January 29, Friday. But little done at the Cabinet. Seward says the London Times says the Navy Department is now the most abused of any Department, but it knows not why, for no Department could have been better managed.
John P. Hale called to tell me the Department was charged with mismanagement in the purchase of the Cherokee. I asked what the charges were. He said it was stated that at the first examination she was reported not a suitable vessel for naval purposes and we therefore did not purchase her; that she was sold, and then again examined but with the same result, but that [R.] B. Forbes again persuaded us to have her reexamined by persons from New York, and she was put off on the Navy at a large advance. But Forbes was dissatisfied and said the Navy Department expected to pay a great price to remunerate him for services which he had rendered in a friendly way.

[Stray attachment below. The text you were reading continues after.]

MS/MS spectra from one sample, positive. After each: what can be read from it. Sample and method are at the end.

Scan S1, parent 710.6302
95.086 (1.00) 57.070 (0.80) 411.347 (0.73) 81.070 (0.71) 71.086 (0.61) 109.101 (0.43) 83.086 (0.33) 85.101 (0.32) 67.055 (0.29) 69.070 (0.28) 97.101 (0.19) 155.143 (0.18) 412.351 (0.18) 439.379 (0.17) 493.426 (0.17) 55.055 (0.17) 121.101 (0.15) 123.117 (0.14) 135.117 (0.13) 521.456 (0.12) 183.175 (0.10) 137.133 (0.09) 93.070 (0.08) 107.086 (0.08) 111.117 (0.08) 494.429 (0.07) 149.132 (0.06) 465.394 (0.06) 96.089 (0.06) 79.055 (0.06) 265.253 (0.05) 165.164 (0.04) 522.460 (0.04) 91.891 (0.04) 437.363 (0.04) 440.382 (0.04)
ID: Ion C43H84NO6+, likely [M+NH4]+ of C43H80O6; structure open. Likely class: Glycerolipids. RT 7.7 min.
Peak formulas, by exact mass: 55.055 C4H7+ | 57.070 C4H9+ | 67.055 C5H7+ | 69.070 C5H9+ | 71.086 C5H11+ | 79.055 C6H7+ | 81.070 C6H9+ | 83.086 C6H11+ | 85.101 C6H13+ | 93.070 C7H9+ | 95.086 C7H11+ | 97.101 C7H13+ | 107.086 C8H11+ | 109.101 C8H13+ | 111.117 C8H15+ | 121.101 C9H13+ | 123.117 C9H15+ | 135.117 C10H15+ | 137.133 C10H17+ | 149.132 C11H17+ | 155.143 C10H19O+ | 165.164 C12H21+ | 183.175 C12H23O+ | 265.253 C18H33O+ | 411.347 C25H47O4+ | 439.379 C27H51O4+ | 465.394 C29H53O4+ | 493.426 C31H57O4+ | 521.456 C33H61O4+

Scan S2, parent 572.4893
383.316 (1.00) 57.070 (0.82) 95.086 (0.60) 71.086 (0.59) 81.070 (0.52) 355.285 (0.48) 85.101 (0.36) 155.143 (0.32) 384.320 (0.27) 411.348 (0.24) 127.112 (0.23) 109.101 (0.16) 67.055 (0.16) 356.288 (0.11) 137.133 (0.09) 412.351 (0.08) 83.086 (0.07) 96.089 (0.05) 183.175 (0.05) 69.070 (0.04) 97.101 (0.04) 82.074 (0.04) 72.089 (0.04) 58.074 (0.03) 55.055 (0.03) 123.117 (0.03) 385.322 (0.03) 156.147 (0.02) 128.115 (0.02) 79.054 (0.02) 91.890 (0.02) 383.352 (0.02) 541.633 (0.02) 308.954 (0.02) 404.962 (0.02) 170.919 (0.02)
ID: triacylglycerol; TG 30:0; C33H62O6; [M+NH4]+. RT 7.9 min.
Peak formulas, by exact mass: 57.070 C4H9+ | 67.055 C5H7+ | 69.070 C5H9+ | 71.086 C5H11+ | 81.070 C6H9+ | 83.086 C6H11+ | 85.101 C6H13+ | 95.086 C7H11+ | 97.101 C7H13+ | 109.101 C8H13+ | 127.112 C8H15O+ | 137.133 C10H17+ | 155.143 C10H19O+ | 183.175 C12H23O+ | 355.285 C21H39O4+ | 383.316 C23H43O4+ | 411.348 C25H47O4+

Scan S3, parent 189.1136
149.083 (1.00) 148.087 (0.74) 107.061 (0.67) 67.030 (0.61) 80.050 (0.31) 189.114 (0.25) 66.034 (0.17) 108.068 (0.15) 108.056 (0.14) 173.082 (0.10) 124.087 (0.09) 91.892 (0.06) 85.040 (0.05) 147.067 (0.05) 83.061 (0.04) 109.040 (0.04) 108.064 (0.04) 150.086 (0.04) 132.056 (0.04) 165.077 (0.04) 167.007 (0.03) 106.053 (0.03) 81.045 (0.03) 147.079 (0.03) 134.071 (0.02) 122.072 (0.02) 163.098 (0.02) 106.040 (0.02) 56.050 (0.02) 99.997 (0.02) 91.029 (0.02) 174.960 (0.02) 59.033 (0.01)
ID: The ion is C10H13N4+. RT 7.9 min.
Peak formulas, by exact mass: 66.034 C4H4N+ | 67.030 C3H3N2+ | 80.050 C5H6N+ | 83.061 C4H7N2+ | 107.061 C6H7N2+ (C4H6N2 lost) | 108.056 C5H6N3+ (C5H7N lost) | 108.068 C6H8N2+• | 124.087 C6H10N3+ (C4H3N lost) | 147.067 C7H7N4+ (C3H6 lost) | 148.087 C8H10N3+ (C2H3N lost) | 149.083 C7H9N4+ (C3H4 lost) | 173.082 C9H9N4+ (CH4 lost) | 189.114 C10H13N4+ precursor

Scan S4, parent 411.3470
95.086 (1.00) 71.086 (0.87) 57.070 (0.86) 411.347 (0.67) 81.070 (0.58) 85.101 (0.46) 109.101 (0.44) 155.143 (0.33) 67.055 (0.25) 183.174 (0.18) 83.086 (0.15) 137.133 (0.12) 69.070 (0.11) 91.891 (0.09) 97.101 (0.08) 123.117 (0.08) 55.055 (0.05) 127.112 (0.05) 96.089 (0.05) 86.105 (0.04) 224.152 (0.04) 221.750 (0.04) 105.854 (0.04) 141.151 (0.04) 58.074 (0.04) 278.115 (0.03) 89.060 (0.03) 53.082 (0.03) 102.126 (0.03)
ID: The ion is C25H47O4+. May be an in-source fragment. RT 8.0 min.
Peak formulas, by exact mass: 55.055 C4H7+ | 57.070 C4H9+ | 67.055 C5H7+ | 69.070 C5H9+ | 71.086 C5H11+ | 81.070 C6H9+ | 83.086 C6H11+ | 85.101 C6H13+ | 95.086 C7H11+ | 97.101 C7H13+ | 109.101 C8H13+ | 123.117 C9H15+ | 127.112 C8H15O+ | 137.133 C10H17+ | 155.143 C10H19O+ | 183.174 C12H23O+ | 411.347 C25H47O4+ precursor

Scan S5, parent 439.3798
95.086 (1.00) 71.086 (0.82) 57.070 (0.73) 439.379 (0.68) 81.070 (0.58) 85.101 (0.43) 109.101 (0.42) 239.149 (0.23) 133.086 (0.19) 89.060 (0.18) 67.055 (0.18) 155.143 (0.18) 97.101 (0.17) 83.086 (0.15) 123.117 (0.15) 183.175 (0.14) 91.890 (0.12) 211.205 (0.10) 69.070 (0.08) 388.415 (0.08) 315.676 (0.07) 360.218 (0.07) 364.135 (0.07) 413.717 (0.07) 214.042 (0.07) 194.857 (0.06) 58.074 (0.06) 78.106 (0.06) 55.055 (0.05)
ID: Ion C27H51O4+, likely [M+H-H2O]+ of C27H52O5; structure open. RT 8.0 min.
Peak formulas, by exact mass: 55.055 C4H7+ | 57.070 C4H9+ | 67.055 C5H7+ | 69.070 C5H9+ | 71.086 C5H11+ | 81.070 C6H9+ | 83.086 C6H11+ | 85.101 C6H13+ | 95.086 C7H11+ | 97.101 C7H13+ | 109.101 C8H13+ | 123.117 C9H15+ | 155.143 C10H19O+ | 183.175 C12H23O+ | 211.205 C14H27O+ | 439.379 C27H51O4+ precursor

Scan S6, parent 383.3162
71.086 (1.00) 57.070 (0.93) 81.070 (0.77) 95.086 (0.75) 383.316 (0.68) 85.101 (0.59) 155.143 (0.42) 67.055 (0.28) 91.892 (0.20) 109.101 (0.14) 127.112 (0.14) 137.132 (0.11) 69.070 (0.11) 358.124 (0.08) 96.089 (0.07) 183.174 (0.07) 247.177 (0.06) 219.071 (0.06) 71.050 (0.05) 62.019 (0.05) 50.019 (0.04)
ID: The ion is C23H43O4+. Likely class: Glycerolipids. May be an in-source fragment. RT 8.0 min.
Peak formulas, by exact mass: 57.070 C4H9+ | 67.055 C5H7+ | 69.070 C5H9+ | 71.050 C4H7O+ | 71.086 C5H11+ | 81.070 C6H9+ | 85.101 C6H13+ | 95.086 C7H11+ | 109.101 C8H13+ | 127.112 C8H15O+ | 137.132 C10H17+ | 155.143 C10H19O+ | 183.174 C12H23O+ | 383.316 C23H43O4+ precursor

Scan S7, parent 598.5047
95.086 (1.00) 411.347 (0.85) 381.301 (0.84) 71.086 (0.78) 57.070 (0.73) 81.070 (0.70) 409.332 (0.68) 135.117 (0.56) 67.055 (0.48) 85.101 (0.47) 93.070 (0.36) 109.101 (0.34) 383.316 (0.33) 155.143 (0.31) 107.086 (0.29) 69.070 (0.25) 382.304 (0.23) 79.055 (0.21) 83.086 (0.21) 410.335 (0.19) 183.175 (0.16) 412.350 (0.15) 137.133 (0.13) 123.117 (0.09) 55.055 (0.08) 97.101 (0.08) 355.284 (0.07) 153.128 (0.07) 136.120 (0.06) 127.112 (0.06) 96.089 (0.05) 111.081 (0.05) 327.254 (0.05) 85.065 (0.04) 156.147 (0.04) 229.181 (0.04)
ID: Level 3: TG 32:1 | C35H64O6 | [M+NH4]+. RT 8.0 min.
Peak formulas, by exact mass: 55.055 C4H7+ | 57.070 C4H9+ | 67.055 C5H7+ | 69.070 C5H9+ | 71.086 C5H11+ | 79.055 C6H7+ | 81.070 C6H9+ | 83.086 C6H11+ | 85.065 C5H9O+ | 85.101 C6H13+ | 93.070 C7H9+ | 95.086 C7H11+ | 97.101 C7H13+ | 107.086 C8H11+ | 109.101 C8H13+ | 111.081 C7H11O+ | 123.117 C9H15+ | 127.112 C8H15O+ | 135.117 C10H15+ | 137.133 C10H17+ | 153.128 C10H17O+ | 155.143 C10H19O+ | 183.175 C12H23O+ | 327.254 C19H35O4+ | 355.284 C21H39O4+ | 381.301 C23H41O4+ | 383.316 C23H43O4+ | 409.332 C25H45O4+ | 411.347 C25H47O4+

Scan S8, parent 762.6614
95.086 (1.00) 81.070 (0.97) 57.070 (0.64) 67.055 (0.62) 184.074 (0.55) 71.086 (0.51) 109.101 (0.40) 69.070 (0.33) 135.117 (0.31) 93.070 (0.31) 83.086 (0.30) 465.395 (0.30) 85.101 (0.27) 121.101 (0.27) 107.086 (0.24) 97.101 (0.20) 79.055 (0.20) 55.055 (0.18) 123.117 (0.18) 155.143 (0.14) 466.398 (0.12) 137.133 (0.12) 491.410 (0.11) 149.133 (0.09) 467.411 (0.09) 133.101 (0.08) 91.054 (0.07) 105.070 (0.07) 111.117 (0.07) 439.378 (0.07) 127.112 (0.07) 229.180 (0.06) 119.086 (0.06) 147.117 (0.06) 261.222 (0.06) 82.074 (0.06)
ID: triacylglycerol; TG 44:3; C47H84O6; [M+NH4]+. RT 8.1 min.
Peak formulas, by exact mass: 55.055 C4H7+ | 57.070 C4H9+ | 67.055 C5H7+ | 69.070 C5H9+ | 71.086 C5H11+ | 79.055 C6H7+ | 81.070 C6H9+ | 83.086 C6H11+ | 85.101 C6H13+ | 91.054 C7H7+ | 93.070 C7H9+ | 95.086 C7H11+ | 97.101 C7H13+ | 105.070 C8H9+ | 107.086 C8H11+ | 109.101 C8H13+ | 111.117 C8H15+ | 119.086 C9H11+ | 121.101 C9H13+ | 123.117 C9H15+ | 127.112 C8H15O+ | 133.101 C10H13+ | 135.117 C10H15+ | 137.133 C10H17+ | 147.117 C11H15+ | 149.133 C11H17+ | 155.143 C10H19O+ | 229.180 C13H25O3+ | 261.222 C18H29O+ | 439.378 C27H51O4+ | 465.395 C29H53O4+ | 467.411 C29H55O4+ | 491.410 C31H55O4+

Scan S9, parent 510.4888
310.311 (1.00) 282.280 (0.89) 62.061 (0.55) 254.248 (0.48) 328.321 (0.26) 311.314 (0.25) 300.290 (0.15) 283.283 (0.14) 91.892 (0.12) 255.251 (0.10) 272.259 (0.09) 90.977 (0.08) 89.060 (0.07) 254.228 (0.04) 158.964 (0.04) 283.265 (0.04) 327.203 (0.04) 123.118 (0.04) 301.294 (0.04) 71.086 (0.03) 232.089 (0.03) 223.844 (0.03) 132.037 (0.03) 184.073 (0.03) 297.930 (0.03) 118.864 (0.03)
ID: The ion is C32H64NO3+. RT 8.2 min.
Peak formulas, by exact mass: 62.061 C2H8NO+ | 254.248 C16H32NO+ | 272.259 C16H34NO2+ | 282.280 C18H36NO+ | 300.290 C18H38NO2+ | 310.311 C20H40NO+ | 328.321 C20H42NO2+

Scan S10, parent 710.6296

I told him that there was some truth in the fact that the vessel was first reported against and subsequently we had a different report, but the whole story of paying off Mr. Forbes was novel, — a pure fiction. He said he knew nothing of the facts, only what he heard and read; that the subject had got in the newspapers and was being discussed. It was causing a good deal of excitement, he said, in Boston. He professed to have mentioned the subject to me in a friendly way. I thanked him and told him I would look into the case.